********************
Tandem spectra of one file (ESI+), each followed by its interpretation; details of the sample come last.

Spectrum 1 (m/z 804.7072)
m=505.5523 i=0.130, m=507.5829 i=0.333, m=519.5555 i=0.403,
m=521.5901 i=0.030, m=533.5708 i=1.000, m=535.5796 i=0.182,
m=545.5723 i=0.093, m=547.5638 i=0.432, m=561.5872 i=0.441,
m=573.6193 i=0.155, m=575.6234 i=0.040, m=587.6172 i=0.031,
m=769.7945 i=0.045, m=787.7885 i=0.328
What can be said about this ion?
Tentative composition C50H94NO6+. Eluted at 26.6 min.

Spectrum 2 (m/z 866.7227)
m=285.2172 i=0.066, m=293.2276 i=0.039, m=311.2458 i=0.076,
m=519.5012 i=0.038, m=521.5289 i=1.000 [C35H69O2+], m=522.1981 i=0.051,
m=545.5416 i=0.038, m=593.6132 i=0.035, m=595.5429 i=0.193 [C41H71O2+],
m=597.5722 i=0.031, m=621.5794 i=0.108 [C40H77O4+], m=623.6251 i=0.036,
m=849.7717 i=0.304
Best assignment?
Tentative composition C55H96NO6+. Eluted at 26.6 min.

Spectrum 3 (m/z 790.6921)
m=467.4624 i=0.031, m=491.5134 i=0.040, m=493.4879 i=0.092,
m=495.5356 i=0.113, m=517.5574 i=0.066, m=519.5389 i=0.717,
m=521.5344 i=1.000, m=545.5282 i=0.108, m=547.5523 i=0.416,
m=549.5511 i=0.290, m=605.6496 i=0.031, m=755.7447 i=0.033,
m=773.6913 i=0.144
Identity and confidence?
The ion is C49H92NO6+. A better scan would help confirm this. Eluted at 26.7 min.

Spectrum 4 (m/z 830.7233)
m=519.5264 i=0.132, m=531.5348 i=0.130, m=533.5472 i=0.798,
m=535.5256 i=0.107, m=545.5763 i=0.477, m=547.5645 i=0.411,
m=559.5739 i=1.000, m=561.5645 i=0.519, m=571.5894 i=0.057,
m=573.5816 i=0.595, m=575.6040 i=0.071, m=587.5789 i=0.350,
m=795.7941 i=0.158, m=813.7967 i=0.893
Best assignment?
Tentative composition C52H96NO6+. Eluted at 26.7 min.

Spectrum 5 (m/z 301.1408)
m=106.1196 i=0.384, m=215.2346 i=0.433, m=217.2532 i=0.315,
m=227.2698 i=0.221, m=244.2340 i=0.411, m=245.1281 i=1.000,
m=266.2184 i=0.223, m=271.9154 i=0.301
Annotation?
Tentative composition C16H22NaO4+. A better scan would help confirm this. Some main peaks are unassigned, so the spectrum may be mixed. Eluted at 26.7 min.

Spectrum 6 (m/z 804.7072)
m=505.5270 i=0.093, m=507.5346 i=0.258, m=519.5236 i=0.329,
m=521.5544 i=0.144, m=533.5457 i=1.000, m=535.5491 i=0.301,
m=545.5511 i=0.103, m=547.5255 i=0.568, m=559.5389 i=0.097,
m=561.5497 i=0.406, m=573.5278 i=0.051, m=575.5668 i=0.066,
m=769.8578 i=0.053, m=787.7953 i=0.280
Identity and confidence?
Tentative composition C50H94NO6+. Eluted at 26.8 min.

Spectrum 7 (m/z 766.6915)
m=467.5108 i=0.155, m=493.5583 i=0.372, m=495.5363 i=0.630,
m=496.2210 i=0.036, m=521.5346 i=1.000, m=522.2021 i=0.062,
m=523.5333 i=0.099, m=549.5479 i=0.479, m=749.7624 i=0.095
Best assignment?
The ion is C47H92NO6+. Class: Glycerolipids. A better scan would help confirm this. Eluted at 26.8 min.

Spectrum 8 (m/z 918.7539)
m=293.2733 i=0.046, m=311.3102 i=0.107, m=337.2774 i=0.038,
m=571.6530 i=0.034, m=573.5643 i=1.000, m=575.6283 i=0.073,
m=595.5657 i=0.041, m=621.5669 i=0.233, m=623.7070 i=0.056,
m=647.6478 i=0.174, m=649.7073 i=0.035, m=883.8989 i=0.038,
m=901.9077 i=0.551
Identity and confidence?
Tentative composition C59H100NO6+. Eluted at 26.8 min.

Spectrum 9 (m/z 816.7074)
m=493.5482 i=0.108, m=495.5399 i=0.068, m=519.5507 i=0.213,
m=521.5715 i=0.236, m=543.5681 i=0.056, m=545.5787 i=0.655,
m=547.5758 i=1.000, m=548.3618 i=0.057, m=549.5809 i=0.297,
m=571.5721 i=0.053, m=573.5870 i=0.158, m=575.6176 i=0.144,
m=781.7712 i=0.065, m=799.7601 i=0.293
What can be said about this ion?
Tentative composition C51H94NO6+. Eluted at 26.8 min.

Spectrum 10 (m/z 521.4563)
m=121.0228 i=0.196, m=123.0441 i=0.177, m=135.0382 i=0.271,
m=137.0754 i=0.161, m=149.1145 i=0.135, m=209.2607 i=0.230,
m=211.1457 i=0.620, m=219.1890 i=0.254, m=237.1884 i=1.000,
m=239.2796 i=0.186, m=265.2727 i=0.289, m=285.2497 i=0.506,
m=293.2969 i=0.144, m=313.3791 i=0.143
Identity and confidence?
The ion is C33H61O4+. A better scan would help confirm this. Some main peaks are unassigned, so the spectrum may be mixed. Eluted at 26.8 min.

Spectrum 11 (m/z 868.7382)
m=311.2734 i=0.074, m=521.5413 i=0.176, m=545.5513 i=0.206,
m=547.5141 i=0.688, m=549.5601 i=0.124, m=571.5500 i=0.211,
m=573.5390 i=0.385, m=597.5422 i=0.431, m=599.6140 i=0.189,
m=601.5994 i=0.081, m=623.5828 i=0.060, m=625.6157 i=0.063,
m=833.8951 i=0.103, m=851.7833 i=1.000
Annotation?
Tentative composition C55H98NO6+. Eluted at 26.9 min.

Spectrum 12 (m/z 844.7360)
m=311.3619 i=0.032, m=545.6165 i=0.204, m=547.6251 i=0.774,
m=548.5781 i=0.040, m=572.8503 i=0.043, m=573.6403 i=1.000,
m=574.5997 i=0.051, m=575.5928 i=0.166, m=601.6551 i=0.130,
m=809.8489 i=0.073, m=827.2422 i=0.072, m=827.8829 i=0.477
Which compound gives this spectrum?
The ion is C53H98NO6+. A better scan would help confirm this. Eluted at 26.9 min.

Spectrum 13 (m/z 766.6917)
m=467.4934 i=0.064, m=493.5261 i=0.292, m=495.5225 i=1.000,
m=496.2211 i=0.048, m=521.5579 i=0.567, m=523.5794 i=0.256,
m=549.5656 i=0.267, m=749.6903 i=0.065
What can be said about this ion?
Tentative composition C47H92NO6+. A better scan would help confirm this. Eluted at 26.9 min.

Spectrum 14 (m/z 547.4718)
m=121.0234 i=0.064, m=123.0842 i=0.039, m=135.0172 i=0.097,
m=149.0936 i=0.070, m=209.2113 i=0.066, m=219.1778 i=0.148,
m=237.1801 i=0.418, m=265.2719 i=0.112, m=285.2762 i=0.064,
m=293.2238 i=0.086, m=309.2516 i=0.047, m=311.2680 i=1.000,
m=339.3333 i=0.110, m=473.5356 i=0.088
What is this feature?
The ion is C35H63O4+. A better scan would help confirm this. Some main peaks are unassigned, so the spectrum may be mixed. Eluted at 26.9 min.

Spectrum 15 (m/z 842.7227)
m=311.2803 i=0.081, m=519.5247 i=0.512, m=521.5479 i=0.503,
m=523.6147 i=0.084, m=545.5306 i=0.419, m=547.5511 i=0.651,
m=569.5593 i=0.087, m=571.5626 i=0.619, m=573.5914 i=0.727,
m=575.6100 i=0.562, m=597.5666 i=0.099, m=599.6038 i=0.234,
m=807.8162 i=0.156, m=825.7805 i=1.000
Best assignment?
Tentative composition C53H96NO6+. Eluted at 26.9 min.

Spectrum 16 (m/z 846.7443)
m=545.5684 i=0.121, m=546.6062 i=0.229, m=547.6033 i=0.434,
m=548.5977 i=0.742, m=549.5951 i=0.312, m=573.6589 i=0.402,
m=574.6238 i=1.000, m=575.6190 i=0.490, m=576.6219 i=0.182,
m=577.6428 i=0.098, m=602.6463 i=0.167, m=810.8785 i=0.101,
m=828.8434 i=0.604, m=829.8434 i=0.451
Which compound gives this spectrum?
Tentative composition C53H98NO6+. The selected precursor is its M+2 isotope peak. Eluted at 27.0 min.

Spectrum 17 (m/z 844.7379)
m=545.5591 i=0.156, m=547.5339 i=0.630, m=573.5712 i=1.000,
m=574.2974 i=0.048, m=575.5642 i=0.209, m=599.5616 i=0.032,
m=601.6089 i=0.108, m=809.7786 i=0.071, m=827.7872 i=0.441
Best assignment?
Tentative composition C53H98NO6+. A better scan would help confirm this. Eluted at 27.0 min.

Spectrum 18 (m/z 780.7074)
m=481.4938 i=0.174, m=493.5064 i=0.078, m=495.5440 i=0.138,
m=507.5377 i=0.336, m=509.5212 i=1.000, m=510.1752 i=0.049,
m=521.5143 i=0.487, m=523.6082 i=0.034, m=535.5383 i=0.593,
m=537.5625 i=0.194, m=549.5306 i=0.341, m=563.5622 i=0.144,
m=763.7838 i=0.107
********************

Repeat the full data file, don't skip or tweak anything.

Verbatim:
Tandem spectra of one file (ESI+), each followed by its interpretation; details of the sample come last.

Spectrum 1 (m/z 804.7072)
m=505.5523 i=0.130, m=507.5829 i=0.333, m=519.5555 i=0.403,
m=521.5901 i=0.030, m=533.5708 i=1.000, m=535.5796 i=0.182,
m=545.5723 i=0.093, m=547.5638 i=0.432, m=561.5872 i=0.441,
m=573.6193 i=0.155, m=575.6234 i=0.040, m=587.6172 i=0.031,
m=769.7945 i=0.045, m=787.7885 i=0.328
What can be said about this ion?
Tentative composition C50H94NO6+. Eluted at 26.6 min.

Spectrum 2 (m/z 866.7227)
m=285.2172 i=0.066, m=293.2276 i=0.039, m=311.2458 i=0.076,
m=519.5012 i=0.038, m=521.5289 i=1.000 [C35H69O2+], m=522.1981 i=0.051,
m=545.5416 i=0.038, m=593.6132 i=0.035, m=595.5429 i=0.193 [C41H71O2+],
m=597.5722 i=0.031, m=621.5794 i=0.108 [C40H77O4+], m=623.6251 i=0.036,
m=849.7717 i=0.304
Best assignment?
Tentative composition C55H96NO6+. Eluted at 26.6 min.

Spectrum 3 (m/z 790.6921)
m=467.4624 i=0.031, m=491.5134 i=0.040, m=493.4879 i=0.092,
m=495.5356 i=0.113, m=517.5574 i=0.066, m=519.5389 i=0.717,
m=521.5344 i=1.000, m=545.5282 i=0.108, m=547.5523 i=0.416,
m=549.5511 i=0.290, m=605.6496 i=0.031, m=755.7447 i=0.033,
m=773.6913 i=0.144
Identity and confidence?
The ion is C49H92NO6+. A better scan would help confirm this. Eluted at 26.7 min.

Spectrum 4 (m/z 830.7233)
m=519.5264 i=0.132, m=531.5348 i=0.130, m=533.5472 i=0.798,
m=535.5256 i=0.107, m=545.5763 i=0.477, m=547.5645 i=0.411,
m=559.5739 i=1.000, m=561.5645 i=0.519, m=571.5894 i=0.057,
m=573.5816 i=0.595, m=575.6040 i=0.071, m=587.5789 i=0.350,
m=795.7941 i=0.158, m=813.7967 i=0.893
Best assignment?
Tentative composition C52H96NO6+. Eluted at 26.7 min.

Spectrum 5 (m/z 301.1408)
m=106.1196 i=0.384, m=215.2346 i=0.433, m=217.2532 i=0.315,
m=227.2698 i=0.221, m=244.2340 i=0.411, m=245.1281 i=1.000,
m=266.2184 i=0.223, m=271.9154 i=0.301
Annotation?
Tentative composition C16H22NaO4+. A better scan would help confirm this. Some main peaks are unassigned, so the spectrum may be mixed. Eluted at 26.7 min.

Spectrum 6 (m/z 804.7072)
m=505.5270 i=0.093, m=507.5346 i=0.258, m=519.5236 i=0.329,
m=521.5544 i=0.144, m=533.5457 i=1.000, m=535.5491 i=0.301,
m=545.5511 i=0.103, m=547.5255 i=0.568, m=559.5389 i=0.097,
m=561.5497 i=0.406, m=573.5278 i=0.051, m=575.5668 i=0.066,
m=769.8578 i=0.053, m=787.7953 i=0.280
Identity and confidence?
Tentative composition C50H94NO6+. Eluted at 26.8 min.

Spectrum 7 (m/z 766.6915)
m=467.5108 i=0.155, m=493.5583 i=0.372, m=495.5363 i=0.630,
m=496.2210 i=0.036, m=521.5346 i=1.000, m=522.2021 i=0.062,
m=523.5333 i=0.099, m=549.5479 i=0.479, m=749.7624 i=0.095
Best assignment?
The ion is C47H92NO6+. Class: Glycerolipids. A better scan would help confirm this. Eluted at 26.8 min.

Spectrum 8 (m/z 918.7539)
m=293.2733 i=0.046, m=311.3102 i=0.107, m=337.2774 i=0.038,
m=571.6530 i=0.034, m=573.5643 i=1.000, m=575.6283 i=0.073,
m=595.5657 i=0.041, m=621.5669 i=0.233, m=623.7070 i=0.056,
m=647.6478 i=0.174, m=649.7073 i=0.035, m=883.8989 i=0.038,
m=901.9077 i=0.551
Identity and confidence?
Tentative composition C59H100NO6+. Eluted at 26.8 min.

Spectrum 9 (m/z 816.7074)
m=493.5482 i=0.108, m=495.5399 i=0.068, m=519.5507 i=0.213,
m=521.5715 i=0.236, m=543.5681 i=0.056, m=545.5787 i=0.655,
m=547.5758 i=1.000, m=548.3618 i=0.057, m=549.5809 i=0.297,
m=571.5721 i=0.053, m=573.5870 i=0.158, m=575.6176 i=0.144,
m=781.7712 i=0.065, m=799.7601 i=0.293
What can be said about this ion?
Tentative composition C51H94NO6+. Eluted at 26.8 min.

Spectrum 10 (m/z 521.4563)
m=121.0228 i=0.196, m=123.0441 i=0.177, m=135.0382 i=0.271,
m=137.0754 i=0.161, m=149.1145 i=0.135, m=209.2607 i=0.230,
m=211.1457 i=0.620, m=219.1890 i=0.254, m=237.1884 i=1.000,
m=239.2796 i=0.186, m=265.2727 i=0.289, m=285.2497 i=0.506,
m=293.2969 i=0.144, m=313.3791 i=0.143
Identity and confidence?
The ion is C33H61O4+. A better scan would help confirm this. Some main peaks are unassigned, so the spectrum may be mixed. Eluted at 26.8 min.

Spectrum 11 (m/z 868.7382)
m=311.2734 i=0.074, m=521.5413 i=0.176, m=545.5513 i=0.206,
m=547.5141 i=0.688, m=549.5601 i=0.124, m=571.5500 i=0.211,
m=573.5390 i=0.385, m=597.5422 i=0.431, m=599.6140 i=0.189,
m=601.5994 i=0.081, m=623.5828 i=0.060, m=625.6157 i=0.063,
m=833.8951 i=0.103, m=851.7833 i=1.000
Annotation?
Tentative composition C55H98NO6+. Eluted at 26.9 min.

Spectrum 12 (m/z 844.7360)
m=311.3619 i=0.032, m=545.6165 i=0.204, m=547.6251 i=0.774,
m=548.5781 i=0.040, m=572.8503 i=0.043, m=573.6403 i=1.000,
m=574.5997 i=0.051, m=575.5928 i=0.166, m=601.6551 i=0.130,
m=809.8489 i=0.073, m=827.2422 i=0.072, m=827.8829 i=0.477
Which compound gives this spectrum?
The ion is C53H98NO6+. A better scan would help confirm this. Eluted at 26.9 min.

Spectrum 13 (m/z 766.6917)
m=467.4934 i=0.064, m=493.5261 i=0.292, m=495.5225 i=1.000,
m=496.2211 i=0.048, m=521.5579 i=0.567, m=523.5794 i=0.256,
m=549.5656 i=0.267, m=749.6903 i=0.065
What can be said about this ion?
Tentative composition C47H92NO6+. A better scan would help confirm this. Eluted at 26.9 min.

Spectrum 14 (m/z 547.4718)
m=121.0234 i=0.064, m=123.0842 i=0.039, m=135.0172 i=0.097,
m=149.0936 i=0.070, m=209.2113 i=0.066, m=219.1778 i=0.148,
m=237.1801 i=0.418, m=265.2719 i=0.112, m=285.2762 i=0.064,
m=293.2238 i=0.086, m=309.2516 i=0.047, m=311.2680 i=1.000,
m=339.3333 i=0.110, m=473.5356 i=0.088
What is this feature?
The ion is C35H63O4+. A better scan would help confirm this. Some main peaks are unassigned, so the spectrum may be mixed. Eluted at 26.9 min.

Spectrum 15 (m/z 842.7227)
m=311.2803 i=0.081, m=519.5247 i=0.512, m=521.5479 i=0.503,
m=523.6147 i=0.084, m=545.5306 i=0.419, m=547.5511 i=0.651,
m=569.5593 i=0.087, m=571.5626 i=0.619, m=573.5914 i=0.727,
m=575.6100 i=0.562, m=597.5666 i=0.099, m=599.6038 i=0.234,
m=807.8162 i=0.156, m=825.7805 i=1.000
Best assignment?
Tentative composition C53H96NO6+. Eluted at 26.9 min.

Spectrum 16 (m/z 846.7443)
m=545.5684 i=0.121, m=546.6062 i=0.229, m=547.6033 i=0.434,
m=548.5977 i=0.742, m=549.5951 i=0.312, m=573.6589 i=0.402,
m=574.6238 i=1.000, m=575.6190 i=0.490, m=576.6219 i=0.182,
m=577.6428 i=0.098, m=602.6463 i=0.167, m=810.8785 i=0.101,
m=828.8434 i=0.604, m=829.8434 i=0.451
Which compound gives this spectrum?
Tentative composition C53H98NO6+. The selected precursor is its M+2 isotope peak. Eluted at 27.0 min.

Spectrum 17 (m/z 844.7379)
m=545.5591 i=0.156, m=547.5339 i=0.630, m=573.5712 i=1.000,
m=574.2974 i=0.048, m=575.5642 i=0.209, m=599.5616 i=0.032,
m=601.6089 i=0.108, m=809.7786 i=0.071, m=827.7872 i=0.441
Best assignment?
Tentative composition C53H98NO6+. A better scan would help confirm this. Eluted at 27.0 min.

Spectrum 18 (m/z 780.7074)
m=481.4938 i=0.174, m=493.5064 i=0.078, m=495.5440 i=0.138,
m=507.5377 i=0.336, m=509.5212 i=1.000, m=510.1752 i=0.049,
m=521.5143 i=0.487, m=523.6082 i=0.034, m=535.5383 i=0.593,
m=537.5625 i=0.194, m=549.5306 i=0.341, m=563.5622 i=0.144,
m=763.7838 i=0.107